The difference between enabling and permitting is an issue of responsibility. Enabling is contributing to the causal chain of events in some form that brings about the intended end goal/event. Permitting is God allowing something to occur/exist other than himself while entailing a negation enabling an evil event. Permission of evil is only possible if there are other [libertarian] free agents involved. Permission does not necessarily entail moral culpability. Permission would entail moral culpability if there were not a morally sufficient reason for allow the evil event to occur. However, enablement cannot be relieved of moral culpability because causing evil for morally sufficient reason is nothing short of a contradiction for a God who determines all things. It’s not like God got caught off guard in a moral dilemma and had to choose between “the better of two evils.” He can void the world of evil by creating a world without evil. That is the only coherent world for God to determines/causes all things. We don’t live in this world. We live in a world where we are causes of our own evils. To say that we are responsible for our sin, yet God determines all things and we have no libertarian freedom is nothing short of an implicit contradiction. If I want to affirm that proposition, then I can blame my pencil on misspelled words and not be wrong for doing so.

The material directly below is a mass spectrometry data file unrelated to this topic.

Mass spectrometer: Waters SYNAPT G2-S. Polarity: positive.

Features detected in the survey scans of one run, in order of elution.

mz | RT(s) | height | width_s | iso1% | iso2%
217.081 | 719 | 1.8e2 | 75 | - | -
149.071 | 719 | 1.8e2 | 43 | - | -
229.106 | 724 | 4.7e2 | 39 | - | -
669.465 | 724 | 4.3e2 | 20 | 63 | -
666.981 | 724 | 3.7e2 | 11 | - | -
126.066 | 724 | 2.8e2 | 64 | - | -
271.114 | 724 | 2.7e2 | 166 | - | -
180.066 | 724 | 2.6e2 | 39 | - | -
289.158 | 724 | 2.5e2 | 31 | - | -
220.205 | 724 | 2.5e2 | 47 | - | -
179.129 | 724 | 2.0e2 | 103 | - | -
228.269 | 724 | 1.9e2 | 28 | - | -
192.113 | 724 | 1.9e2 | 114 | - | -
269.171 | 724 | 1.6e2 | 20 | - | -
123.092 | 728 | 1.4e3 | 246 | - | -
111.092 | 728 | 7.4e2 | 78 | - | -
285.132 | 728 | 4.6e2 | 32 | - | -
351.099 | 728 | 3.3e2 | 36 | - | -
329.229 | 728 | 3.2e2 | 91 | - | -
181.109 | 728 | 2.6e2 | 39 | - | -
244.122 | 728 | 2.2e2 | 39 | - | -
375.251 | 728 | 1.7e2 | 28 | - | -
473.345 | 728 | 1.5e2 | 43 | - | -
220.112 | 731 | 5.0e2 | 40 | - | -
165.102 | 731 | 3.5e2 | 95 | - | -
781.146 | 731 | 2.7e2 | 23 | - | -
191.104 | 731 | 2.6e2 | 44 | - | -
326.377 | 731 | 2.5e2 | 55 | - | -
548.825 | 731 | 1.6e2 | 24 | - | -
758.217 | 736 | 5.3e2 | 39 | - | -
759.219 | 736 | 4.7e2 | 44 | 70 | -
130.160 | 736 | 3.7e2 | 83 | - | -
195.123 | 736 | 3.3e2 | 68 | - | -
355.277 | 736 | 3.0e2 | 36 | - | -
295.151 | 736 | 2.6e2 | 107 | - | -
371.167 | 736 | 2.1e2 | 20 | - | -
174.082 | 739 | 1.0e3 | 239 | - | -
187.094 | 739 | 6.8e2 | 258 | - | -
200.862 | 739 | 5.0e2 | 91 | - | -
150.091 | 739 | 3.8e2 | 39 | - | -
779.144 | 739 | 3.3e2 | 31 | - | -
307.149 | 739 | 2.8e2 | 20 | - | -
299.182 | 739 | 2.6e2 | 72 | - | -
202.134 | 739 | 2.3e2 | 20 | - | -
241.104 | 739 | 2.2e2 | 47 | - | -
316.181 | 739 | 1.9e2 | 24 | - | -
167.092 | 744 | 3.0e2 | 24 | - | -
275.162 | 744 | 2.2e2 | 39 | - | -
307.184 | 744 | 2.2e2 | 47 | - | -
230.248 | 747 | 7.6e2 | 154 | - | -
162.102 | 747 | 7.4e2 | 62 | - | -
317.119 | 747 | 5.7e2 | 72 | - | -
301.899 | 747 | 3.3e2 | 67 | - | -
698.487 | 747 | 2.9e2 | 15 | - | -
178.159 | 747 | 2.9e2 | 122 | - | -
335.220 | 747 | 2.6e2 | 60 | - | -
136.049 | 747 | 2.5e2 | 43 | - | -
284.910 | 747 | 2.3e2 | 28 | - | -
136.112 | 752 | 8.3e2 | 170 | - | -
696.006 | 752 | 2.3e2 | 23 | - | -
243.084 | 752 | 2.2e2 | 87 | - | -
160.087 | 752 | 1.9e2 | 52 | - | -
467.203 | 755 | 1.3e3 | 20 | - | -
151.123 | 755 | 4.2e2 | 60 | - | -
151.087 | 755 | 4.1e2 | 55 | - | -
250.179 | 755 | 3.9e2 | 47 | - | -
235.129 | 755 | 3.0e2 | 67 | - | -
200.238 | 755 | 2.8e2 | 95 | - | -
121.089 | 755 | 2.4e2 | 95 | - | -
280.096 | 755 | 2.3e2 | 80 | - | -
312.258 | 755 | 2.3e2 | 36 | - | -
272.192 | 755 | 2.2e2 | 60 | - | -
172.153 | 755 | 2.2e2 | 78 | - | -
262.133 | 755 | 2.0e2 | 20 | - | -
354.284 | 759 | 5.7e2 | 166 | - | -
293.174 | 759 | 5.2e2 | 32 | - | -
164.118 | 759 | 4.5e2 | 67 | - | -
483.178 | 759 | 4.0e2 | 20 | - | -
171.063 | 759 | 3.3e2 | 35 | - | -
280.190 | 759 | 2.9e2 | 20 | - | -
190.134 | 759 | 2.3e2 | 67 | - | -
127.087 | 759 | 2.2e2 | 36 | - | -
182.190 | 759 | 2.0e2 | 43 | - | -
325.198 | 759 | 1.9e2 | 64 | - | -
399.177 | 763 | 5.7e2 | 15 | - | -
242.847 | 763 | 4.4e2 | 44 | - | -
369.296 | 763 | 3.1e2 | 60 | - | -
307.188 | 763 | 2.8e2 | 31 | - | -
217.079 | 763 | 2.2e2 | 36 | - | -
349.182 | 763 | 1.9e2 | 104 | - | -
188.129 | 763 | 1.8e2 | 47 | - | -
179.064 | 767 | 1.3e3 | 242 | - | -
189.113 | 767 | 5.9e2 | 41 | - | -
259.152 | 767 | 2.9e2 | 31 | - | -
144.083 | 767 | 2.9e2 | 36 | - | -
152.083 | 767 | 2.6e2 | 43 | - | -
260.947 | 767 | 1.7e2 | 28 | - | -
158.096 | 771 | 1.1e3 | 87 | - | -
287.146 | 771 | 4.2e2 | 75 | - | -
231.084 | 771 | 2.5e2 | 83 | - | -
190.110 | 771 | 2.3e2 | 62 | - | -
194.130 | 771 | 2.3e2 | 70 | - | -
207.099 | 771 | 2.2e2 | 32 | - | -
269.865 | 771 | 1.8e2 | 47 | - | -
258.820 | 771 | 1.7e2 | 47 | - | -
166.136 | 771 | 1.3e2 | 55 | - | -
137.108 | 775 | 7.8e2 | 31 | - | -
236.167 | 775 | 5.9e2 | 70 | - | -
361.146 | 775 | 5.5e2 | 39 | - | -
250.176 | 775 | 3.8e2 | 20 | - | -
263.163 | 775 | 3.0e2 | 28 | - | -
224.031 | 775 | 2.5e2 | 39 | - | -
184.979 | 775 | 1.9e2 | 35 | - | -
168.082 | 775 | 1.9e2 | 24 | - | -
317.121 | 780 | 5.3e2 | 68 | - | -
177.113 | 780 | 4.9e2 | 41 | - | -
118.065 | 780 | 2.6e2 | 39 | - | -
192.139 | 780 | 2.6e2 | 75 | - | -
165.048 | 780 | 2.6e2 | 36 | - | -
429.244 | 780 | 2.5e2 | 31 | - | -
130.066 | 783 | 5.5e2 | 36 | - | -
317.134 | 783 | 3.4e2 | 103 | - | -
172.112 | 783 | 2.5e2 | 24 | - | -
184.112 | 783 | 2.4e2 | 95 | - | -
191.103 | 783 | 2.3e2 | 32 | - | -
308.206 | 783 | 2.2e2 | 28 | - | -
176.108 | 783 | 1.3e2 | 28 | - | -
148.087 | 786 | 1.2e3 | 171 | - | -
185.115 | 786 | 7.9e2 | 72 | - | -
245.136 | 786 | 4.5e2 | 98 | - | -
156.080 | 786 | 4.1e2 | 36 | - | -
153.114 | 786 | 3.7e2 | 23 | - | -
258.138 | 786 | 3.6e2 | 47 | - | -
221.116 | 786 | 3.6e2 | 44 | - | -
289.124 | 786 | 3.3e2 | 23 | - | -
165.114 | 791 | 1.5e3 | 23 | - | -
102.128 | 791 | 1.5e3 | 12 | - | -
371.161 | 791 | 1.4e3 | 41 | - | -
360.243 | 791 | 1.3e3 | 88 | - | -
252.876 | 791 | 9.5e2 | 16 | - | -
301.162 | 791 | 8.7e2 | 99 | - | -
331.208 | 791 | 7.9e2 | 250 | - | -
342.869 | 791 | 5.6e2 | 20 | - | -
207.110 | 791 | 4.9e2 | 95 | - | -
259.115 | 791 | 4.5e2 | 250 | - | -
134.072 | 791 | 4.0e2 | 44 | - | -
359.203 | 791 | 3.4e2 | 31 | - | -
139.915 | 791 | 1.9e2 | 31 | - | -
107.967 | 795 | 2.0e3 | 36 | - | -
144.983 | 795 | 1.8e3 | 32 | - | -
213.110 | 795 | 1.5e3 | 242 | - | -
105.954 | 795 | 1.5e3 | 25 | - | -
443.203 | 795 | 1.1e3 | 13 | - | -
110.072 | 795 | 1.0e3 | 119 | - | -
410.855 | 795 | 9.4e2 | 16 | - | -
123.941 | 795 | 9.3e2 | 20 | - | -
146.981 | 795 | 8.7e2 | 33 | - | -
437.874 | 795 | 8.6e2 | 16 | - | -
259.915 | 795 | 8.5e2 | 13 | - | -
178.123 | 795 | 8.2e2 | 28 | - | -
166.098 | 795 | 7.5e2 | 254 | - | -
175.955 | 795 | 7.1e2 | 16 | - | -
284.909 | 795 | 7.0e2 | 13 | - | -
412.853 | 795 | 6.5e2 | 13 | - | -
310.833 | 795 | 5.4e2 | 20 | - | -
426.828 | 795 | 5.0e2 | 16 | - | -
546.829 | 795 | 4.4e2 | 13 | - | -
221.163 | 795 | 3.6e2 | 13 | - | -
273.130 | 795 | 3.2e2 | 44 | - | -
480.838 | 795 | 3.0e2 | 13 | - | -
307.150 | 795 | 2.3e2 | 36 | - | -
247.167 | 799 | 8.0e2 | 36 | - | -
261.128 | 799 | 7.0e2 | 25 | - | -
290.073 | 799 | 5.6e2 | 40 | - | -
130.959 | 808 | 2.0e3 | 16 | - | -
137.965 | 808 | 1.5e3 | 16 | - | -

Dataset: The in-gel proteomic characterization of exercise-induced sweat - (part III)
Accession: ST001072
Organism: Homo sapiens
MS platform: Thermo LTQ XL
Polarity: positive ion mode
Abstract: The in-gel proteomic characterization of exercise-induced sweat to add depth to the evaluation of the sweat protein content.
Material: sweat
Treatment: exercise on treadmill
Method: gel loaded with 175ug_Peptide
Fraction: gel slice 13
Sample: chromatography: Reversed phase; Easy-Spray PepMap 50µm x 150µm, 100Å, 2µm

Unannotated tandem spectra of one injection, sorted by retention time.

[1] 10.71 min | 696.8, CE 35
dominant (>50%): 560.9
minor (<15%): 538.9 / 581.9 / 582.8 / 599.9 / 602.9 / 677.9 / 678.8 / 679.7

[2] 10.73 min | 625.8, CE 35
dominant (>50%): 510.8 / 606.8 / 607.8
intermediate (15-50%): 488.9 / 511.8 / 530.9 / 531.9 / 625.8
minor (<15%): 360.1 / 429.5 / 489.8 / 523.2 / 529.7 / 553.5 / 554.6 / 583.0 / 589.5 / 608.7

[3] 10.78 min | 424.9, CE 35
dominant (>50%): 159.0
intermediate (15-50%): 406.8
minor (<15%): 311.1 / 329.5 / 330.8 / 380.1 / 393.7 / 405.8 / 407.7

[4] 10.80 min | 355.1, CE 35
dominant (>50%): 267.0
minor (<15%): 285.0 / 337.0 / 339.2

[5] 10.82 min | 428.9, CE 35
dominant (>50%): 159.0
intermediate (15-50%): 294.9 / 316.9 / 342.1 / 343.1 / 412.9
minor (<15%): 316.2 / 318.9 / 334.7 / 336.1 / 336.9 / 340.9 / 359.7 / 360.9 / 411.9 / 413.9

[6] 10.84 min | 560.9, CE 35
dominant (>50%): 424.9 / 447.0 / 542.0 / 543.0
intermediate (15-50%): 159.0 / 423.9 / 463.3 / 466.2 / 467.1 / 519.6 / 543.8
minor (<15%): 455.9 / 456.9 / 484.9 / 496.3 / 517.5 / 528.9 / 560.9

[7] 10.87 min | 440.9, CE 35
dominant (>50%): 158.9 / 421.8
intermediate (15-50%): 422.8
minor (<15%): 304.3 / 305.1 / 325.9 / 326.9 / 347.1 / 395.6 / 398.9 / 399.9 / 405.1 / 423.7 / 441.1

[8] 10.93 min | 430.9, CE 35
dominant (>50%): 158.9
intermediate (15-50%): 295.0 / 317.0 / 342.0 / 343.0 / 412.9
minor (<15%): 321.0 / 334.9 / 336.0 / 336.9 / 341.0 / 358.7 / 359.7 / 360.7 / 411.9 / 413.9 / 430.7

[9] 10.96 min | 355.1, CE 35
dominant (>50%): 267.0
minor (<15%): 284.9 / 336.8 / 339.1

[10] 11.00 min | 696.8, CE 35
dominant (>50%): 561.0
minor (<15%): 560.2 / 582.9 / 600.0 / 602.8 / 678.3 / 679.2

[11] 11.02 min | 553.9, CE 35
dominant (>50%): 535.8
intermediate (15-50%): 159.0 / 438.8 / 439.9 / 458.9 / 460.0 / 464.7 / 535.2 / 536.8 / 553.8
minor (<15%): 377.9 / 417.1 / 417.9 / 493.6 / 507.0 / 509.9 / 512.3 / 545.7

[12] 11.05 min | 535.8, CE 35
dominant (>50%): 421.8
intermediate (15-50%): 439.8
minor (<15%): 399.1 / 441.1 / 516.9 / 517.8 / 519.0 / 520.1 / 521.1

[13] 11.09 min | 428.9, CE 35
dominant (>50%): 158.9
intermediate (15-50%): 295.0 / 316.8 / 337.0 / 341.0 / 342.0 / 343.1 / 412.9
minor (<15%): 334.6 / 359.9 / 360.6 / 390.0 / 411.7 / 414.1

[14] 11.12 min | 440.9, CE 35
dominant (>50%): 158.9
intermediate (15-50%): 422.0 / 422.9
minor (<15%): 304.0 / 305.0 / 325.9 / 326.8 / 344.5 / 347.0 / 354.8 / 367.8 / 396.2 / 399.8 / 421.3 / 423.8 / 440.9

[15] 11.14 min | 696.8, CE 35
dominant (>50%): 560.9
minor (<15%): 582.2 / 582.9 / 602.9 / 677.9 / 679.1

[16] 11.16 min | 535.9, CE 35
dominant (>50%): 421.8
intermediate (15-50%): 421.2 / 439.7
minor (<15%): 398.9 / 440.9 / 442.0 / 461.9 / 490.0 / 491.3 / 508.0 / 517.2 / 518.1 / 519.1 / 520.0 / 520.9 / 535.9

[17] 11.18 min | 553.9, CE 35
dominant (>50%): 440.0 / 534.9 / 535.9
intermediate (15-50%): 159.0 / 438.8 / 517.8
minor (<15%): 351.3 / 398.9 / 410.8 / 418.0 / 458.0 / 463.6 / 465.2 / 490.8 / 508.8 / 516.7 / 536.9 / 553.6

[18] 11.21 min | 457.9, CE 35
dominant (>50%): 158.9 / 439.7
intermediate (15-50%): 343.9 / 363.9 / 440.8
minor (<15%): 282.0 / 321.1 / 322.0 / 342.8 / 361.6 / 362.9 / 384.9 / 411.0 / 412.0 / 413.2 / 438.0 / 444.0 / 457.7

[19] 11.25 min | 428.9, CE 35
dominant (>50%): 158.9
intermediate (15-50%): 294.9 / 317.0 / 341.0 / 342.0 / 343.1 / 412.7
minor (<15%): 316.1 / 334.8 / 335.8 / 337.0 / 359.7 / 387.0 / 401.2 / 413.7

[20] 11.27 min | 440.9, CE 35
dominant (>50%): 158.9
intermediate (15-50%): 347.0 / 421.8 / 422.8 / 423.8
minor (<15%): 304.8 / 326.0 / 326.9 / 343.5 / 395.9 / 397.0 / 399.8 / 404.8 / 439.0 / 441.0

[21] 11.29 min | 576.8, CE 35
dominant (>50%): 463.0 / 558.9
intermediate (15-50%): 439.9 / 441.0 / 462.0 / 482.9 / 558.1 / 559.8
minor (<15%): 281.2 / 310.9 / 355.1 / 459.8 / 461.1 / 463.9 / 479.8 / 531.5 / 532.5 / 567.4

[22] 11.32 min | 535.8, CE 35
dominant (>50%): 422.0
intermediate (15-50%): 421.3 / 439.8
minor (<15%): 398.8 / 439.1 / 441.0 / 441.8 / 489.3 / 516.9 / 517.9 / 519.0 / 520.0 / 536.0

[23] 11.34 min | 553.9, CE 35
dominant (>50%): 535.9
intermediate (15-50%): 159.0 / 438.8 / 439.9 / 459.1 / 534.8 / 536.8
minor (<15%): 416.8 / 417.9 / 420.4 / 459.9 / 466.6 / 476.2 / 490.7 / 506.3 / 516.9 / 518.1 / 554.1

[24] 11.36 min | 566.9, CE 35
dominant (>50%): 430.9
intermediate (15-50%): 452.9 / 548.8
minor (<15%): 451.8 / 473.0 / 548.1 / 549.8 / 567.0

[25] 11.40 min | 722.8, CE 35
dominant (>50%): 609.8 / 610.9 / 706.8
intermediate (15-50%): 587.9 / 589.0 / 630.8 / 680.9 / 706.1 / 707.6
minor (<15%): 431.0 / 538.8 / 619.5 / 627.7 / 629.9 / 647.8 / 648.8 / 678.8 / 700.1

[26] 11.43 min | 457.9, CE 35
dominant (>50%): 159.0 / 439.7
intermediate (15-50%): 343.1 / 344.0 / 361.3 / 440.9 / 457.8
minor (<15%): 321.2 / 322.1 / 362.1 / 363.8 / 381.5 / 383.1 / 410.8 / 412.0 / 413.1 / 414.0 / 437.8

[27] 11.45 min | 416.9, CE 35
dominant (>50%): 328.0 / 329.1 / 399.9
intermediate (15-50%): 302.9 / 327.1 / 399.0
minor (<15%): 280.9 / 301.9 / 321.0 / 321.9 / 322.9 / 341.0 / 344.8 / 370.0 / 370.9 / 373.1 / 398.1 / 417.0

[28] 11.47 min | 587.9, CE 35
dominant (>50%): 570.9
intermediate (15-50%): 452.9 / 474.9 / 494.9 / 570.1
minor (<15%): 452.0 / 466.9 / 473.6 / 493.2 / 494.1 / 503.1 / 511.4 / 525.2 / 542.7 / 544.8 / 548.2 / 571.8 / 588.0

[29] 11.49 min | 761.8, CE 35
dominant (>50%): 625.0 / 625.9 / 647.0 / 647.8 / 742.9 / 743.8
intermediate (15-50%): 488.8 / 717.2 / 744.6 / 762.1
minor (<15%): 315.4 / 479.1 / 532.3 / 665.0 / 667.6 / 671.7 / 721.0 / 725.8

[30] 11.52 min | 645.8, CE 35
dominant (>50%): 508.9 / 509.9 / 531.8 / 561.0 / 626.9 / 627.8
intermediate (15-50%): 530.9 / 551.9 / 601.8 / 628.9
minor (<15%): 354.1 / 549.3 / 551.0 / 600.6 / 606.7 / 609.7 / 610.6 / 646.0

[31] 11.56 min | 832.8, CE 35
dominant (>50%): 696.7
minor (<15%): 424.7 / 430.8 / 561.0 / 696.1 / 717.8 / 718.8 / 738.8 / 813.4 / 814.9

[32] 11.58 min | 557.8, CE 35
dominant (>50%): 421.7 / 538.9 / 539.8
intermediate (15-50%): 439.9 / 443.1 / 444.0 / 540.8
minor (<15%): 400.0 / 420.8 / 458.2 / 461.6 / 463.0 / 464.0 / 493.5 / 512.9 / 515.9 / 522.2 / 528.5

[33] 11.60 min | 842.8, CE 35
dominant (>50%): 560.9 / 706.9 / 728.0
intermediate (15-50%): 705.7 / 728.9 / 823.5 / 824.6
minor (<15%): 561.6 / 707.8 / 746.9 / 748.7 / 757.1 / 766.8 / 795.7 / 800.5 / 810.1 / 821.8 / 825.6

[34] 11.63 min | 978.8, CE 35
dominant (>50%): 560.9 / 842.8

Why make an argument for determinism to make someone choose to believe it?
For the philosopher, philosophy is life and life is philosophy. There are many underpinnings to this notion. Our philosophy shapes our life and how we live whether we recognize it or not. It’s how we think and how we come to the conclusions we come to (and why that is the conclusion rendered). Our purpose in life is to know God. Knowing God entails enjoying him, worshipping him, serving him, etc. Just as it is in any other relationship, knowledge of the other person creates intimacy. We need to know God by loving him with all of our mind. That means we cannot simply perform Bible studies our discussions by making a B line to every conclusion. Sincerely criticize every step in reasoning and the conclusion (but I would advise you to not adopt a skeptic’s epistemology, you’ll have the hardest time knowing anything). If you’re not asking questions, you’re not paying attention.